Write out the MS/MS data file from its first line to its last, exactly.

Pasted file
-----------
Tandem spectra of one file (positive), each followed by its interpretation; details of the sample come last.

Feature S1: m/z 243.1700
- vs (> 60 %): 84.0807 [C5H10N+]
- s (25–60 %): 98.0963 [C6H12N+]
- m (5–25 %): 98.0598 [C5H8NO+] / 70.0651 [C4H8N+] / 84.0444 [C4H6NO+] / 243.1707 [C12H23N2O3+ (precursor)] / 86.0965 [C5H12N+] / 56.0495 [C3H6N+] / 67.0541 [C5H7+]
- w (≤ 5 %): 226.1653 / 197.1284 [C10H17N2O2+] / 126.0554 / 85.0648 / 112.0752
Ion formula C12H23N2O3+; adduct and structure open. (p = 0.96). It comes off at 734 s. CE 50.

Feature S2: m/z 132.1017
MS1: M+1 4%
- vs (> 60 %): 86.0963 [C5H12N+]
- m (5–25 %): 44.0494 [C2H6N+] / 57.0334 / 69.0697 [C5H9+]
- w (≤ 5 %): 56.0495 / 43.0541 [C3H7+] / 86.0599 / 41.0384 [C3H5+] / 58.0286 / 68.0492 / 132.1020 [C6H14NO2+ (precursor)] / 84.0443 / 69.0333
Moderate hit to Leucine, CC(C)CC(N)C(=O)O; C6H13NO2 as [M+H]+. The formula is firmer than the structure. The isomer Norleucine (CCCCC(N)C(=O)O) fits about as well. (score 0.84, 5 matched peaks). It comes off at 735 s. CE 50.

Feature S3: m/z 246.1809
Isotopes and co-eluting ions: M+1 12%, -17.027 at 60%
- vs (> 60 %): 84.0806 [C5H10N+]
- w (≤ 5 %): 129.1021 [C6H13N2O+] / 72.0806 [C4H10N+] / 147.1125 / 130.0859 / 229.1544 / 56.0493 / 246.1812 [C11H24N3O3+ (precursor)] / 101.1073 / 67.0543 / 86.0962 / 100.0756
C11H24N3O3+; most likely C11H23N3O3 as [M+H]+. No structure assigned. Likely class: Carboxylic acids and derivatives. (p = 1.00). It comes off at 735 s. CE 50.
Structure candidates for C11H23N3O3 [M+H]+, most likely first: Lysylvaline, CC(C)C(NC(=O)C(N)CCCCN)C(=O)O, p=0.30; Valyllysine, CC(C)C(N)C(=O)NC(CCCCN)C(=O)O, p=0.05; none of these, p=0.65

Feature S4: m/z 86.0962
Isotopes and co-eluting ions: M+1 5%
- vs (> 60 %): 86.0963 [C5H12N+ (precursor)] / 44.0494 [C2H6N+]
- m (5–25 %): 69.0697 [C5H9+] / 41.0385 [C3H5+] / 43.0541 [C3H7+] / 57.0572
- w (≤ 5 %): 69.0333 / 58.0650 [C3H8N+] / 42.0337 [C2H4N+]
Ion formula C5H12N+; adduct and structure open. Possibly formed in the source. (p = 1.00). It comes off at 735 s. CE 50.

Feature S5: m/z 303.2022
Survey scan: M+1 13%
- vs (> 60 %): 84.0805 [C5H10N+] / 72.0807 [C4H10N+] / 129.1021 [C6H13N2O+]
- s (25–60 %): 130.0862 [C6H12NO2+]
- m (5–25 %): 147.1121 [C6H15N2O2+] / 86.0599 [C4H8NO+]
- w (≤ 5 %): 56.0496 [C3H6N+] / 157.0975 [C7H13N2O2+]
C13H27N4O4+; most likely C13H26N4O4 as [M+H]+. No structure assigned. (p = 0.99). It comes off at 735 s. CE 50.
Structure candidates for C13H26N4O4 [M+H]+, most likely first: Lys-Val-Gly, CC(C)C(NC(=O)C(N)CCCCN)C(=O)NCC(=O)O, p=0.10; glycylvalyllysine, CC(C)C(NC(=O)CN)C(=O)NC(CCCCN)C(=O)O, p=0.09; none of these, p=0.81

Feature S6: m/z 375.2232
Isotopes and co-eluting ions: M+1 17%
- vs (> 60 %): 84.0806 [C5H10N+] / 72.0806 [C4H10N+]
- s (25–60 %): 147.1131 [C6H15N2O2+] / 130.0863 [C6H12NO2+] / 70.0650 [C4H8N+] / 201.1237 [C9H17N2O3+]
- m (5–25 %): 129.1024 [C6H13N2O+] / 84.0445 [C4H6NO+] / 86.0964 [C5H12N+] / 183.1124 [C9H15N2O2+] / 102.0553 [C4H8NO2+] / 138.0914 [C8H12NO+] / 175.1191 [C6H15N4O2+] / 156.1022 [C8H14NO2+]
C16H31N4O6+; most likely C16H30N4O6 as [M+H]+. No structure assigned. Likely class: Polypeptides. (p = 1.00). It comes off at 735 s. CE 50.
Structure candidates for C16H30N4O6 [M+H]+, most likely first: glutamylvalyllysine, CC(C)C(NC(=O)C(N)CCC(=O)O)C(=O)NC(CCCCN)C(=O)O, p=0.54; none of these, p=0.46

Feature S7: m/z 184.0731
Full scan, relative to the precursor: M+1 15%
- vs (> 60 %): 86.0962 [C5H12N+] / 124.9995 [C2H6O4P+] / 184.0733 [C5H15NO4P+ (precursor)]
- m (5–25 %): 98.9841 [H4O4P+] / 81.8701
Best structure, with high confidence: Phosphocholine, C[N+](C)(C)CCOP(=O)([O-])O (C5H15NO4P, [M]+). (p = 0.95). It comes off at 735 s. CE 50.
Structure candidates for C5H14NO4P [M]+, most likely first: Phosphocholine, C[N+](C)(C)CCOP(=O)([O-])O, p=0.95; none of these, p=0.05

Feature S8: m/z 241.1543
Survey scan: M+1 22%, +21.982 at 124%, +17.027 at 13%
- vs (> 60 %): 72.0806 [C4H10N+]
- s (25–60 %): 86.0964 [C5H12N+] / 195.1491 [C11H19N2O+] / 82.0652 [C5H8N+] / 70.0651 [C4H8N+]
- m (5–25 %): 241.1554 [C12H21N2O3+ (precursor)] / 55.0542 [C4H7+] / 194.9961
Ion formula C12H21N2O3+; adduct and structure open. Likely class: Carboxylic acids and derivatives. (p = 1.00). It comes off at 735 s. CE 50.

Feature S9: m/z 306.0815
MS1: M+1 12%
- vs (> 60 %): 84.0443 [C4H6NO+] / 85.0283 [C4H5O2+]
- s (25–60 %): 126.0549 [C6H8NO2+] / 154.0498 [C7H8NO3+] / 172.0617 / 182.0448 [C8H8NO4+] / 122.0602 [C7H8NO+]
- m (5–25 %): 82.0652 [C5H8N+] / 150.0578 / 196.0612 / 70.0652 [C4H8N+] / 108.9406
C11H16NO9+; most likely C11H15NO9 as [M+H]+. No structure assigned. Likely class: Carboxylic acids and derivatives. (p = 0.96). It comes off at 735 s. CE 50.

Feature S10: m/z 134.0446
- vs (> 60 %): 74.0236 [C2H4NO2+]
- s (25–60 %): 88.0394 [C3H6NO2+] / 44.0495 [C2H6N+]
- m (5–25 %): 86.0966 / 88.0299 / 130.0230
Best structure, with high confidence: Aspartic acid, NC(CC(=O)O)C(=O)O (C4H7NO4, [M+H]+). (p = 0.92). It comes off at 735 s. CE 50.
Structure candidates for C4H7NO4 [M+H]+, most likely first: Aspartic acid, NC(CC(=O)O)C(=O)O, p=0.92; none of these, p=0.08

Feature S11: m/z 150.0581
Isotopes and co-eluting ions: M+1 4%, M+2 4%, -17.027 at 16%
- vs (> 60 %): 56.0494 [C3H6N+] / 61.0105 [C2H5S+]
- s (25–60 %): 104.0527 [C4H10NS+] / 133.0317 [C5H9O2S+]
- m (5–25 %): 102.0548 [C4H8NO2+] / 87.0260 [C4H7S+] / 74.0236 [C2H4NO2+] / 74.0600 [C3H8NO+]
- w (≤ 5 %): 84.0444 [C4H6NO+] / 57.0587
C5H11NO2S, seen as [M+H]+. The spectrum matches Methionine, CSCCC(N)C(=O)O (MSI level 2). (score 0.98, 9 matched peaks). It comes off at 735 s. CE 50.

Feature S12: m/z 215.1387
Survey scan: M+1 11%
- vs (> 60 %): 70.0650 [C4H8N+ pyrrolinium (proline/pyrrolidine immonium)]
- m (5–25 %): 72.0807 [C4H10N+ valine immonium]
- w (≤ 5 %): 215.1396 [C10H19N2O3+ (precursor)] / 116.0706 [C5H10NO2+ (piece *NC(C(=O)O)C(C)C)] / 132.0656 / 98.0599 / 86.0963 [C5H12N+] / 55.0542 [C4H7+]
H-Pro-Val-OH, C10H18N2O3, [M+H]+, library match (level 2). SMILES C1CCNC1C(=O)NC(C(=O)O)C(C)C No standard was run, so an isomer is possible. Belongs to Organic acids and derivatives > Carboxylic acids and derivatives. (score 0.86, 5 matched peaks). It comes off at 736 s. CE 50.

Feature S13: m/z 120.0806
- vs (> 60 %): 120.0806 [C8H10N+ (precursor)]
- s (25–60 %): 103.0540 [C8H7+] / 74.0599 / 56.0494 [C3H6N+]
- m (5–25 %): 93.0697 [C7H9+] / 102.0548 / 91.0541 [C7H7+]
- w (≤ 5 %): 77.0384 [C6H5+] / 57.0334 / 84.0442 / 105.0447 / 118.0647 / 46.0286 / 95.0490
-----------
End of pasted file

Tandem spectra of one file (positive), each followed by its interpretation; details of the sample come last.

Feature S1: m/z 243.1700
- vs (> 60 %): 84.0807 [C5H10N+]
- s (25–60 %): 98.0963 [C6H12N+]
- m (5–25 %): 98.0598 [C5H8NO+] / 70.0651 [C4H8N+] / 84.0444 [C4H6NO+] / 243.1707 [C12H23N2O3+ (precursor)] / 86.0965 [C5H12N+] / 56.0495 [C3H6N+] / 67.0541 [C5H7+]
- w (≤ 5 %): 226.1653 / 197.1284 [C10H17N2O2+] / 126.0554 / 85.0648 / 112.0752
Ion formula C12H23N2O3+; adduct and structure open. (p = 0.96). It comes off at 734 s. CE 50.

Feature S2: m/z 132.1017
MS1: M+1 4%
- vs (> 60 %): 86.0963 [C5H12N+]
- m (5–25 %): 44.0494 [C2H6N+] / 57.0334 / 69.0697 [C5H9+]
- w (≤ 5 %): 56.0495 / 43.0541 [C3H7+] / 86.0599 / 41.0384 [C3H5+] / 58.0286 / 68.0492 / 132.1020 [C6H14NO2+ (precursor)] / 84.0443 / 69.0333
Moderate hit to Leucine, CC(C)CC(N)C(=O)O; C6H13NO2 as [M+H]+. The formula is firmer than the structure. The isomer Norleucine (CCCCC(N)C(=O)O) fits about as well. (score 0.84, 5 matched peaks). It comes off at 735 s. CE 50.

Feature S3: m/z 246.1809
Isotopes and co-eluting ions: M+1 12%, -17.027 at 60%
- vs (> 60 %): 84.0806 [C5H10N+]
- w (≤ 5 %): 129.1021 [C6H13N2O+] / 72.0806 [C4H10N+] / 147.1125 / 130.0859 / 229.1544 / 56.0493 / 246.1812 [C11H24N3O3+ (precursor)] / 101.1073 / 67.0543 / 86.0962 / 100.0756
C11H24N3O3+; most likely C11H23N3O3 as [M+H]+. No structure assigned. Likely class: Carboxylic acids and derivatives. (p = 1.00). It comes off at 735 s. CE 50.
Structure candidates for C11H23N3O3 [M+H]+, most likely first: Lysylvaline, CC(C)C(NC(=O)C(N)CCCCN)C(=O)O, p=0.30; Valyllysine, CC(C)C(N)C(=O)NC(CCCCN)C(=O)O, p=0.05; none of these, p=0.65

Feature S4: m/z 86.0962
Isotopes and co-eluting ions: M+1 5%
- vs (> 60 %): 86.0963 [C5H12N+ (precursor)] / 44.0494 [C2H6N+]
- m (5–25 %): 69.0697 [C5H9+] / 41.0385 [C3H5+] / 43.0541 [C3H7+] / 57.0572
- w (≤ 5 %): 69.0333 / 58.0650 [C3H8N+] / 42.0337 [C2H4N+]
Ion formula C5H12N+; adduct and structure open. Possibly formed in the source. (p = 1.00). It comes off at 735 s. CE 50.

Feature S5: m/z 303.2022
Survey scan: M+1 13%
- vs (> 60 %): 84.0805 [C5H10N+] / 72.0807 [C4H10N+] / 129.1021 [C6H13N2O+]
- s (25–60 %): 130.0862 [C6H12NO2+]
- m (5–25 %): 147.1121 [C6H15N2O2+] / 86.0599 [C4H8NO+]
- w (≤ 5 %): 56.0496 [C3H6N+] / 157.0975 [C7H13N2O2+]
C13H27N4O4+; most likely C13H26N4O4 as [M+H]+. No structure assigned. (p = 0.99). It comes off at 735 s. CE 50.
Structure candidates for C13H26N4O4 [M+H]+, most likely first: Lys-Val-Gly, CC(C)C(NC(=O)C(N)CCCCN)C(=O)NCC(=O)O, p=0.10; glycylvalyllysine, CC(C)C(NC(=O)CN)C(=O)NC(CCCCN)C(=O)O, p=0.09; none of these, p=0.81

Feature S6: m/z 375.2232
Isotopes and co-eluting ions: M+1 17%
- vs (> 60 %): 84.0806 [C5H10N+] / 72.0806 [C4H10N+]
- s (25–60 %): 147.1131 [C6H15N2O2+] / 130.0863 [C6H12NO2+] / 70.0650 [C4H8N+] / 201.1237 [C9H17N2O3+]
- m (5–25 %): 129.1024 [C6H13N2O+] / 84.0445 [C4H6NO+] / 86.0964 [C5H12N+] / 183.1124 [C9H15N2O2+] / 102.0553 [C4H8NO2+] / 138.0914 [C8H12NO+] / 175.1191 [C6H15N4O2+] / 156.1022 [C8H14NO2+]
C16H31N4O6+; most likely C16H30N4O6 as [M+H]+. No structure assigned. Likely class: Polypeptides. (p = 1.00). It comes off at 735 s. CE 50.
Structure candidates for C16H30N4O6 [M+H]+, most likely first: glutamylvalyllysine, CC(C)C(NC(=O)C(N)CCC(=O)O)C(=O)NC(CCCCN)C(=O)O, p=0.54; none of these, p=0.46

Feature S7: m/z 184.0731
Full scan, relative to the precursor: M+1 15%
- vs (> 60 %): 86.0962 [C5H12N+] / 124.9995 [C2H6O4P+] / 184.0733 [C5H15NO4P+ (precursor)]
- m (5–25 %): 98.9841 [H4O4P+] / 81.8701
Best structure, with high confidence: Phosphocholine, C[N+](C)(C)CCOP(=O)([O-])O (C5H15NO4P, [M]+). (p = 0.95). It comes off at 735 s. CE 50.
Structure candidates for C5H14NO4P [M]+, most likely first: Phosphocholine, C[N+](C)(C)CCOP(=O)([O-])O, p=0.95; none of these, p=0.05

Feature S8: m/z 241.1543
Survey scan: M+1 22%, +21.982 at 124%, +17.027 at 13%
- vs (> 60 %): 72.0806 [C4H10N+]
- s (25–60 %): 86.0964 [C5H12N+] / 195.1491 [C11H19N2O+] / 82.0652 [C5H8N+] / 70.0651 [C4H8N+]
- m (5–25 %): 241.1554 [C12H21N2O3+ (precursor)] / 55.0542 [C4H7+] / 194.9961
Ion formula C12H21N2O3+; adduct and structure open. Likely class: Carboxylic acids and derivatives. (p = 1.00). It comes off at 735 s. CE 50.

Feature S9: m/z 306.0815
MS1: M+1 12%
- vs (> 60 %): 84.0443 [C4H6NO+] / 85.0283 [C4H5O2+]
- s (25–60 %): 126.0549 [C6H8NO2+] / 154.0498 [C7H8NO3+] / 172.0617 / 182.0448 [C8H8NO4+] / 122.0602 [C7H8NO+]
- m (5–25 %): 82.0652 [C5H8N+] / 150.0578 / 196.0612 / 70.0652 [C4H8N+] / 108.9406
C11H16NO9+; most likely C11H15NO9 as [M+H]+. No structure assigned. Likely class: Carboxylic acids and derivatives. (p = 0.96). It comes off at 735 s. CE 50.

Feature S10: m/z 134.0446
- vs (> 60 %): 74.0236 [C2H4NO2+]
- s (25–60 %): 88.0394 [C3H6NO2+] / 44.0495 [C2H6N+]
- m (5–25 %): 86.0966 / 88.0299 / 130.0230
Best structure, with high confidence: Aspartic acid, NC(CC(=O)O)C(=O)O (C4H7NO4, [M+H]+). (p = 0.92). It comes off at 735 s. CE 50.
Structure candidates for C4H7NO4 [M+H]+, most likely first: Aspartic acid, NC(CC(=O)O)C(=O)O, p=0.92; none of these, p=0.08

Feature S11: m/z 150.0581
Isotopes and co-eluting ions: M+1 4%, M+2 4%, -17.027 at 16%
- vs (> 60 %): 56.0494 [C3H6N+] / 61.0105 [C2H5S+]
- s (25–60 %): 104.0527 [C4H10NS+] / 133.0317 [C5H9O2S+]
- m (5–25 %): 102.0548 [C4H8NO2+] / 87.0260 [C4H7S+] / 74.0236 [C2H4NO2+] / 74.0600 [C3H8NO+]
- w (≤ 5 %): 84.0444 [C4H6NO+] / 57.0587
C5H11NO2S, seen as [M+H]+. The spectrum matches Methionine, CSCCC(N)C(=O)O (MSI level 2). (score 0.98, 9 matched peaks). It comes off at 735 s. CE 50.

Feature S12: m/z 215.1387
Survey scan: M+1 11%
- vs (> 60 %): 70.0650 [C4H8N+ pyrrolinium (proline/pyrrolidine immonium)]
- m (5–25 %): 72.0807 [C4H10N+ valine immonium]
- w (≤ 5 %): 215.1396 [C10H19N2O3+ (precursor)] / 116.0706 [C5H10NO2+ (piece *NC(C(=O)O)C(C)C)] / 132.0656 / 98.0599 / 86.0963 [C5H12N+] / 55.0542 [C4H7+]
H-Pro-Val-OH, C10H18N2O3, [M+H]+, library match (level 2). SMILES C1CCNC1C(=O)NC(C(=O)O)C(C)C No standard was run, so an isomer is possible. Belongs to Organic acids and derivatives > Carboxylic acids and derivatives. (score 0.86, 5 matched peaks). It comes off at 736 s. CE 50.

Feature S13: m/z 120.0806
- vs (> 60 %): 120.0806 [C8H10N+ (precursor)]
- s (25–60 %): 103.0540 [C8H7+] / 74.0599 / 56.0494 [C3H6N+]
- m (5–25 %): 93.0697 [C7H9+] / 102.0548 / 91.0541 [C7H7+]
- w (≤ 5 %): 77.0384 [C6H5+] / 57.0334 / 84.0442 / 105.0447 / 118.0647 / 46.0286 / 95.0490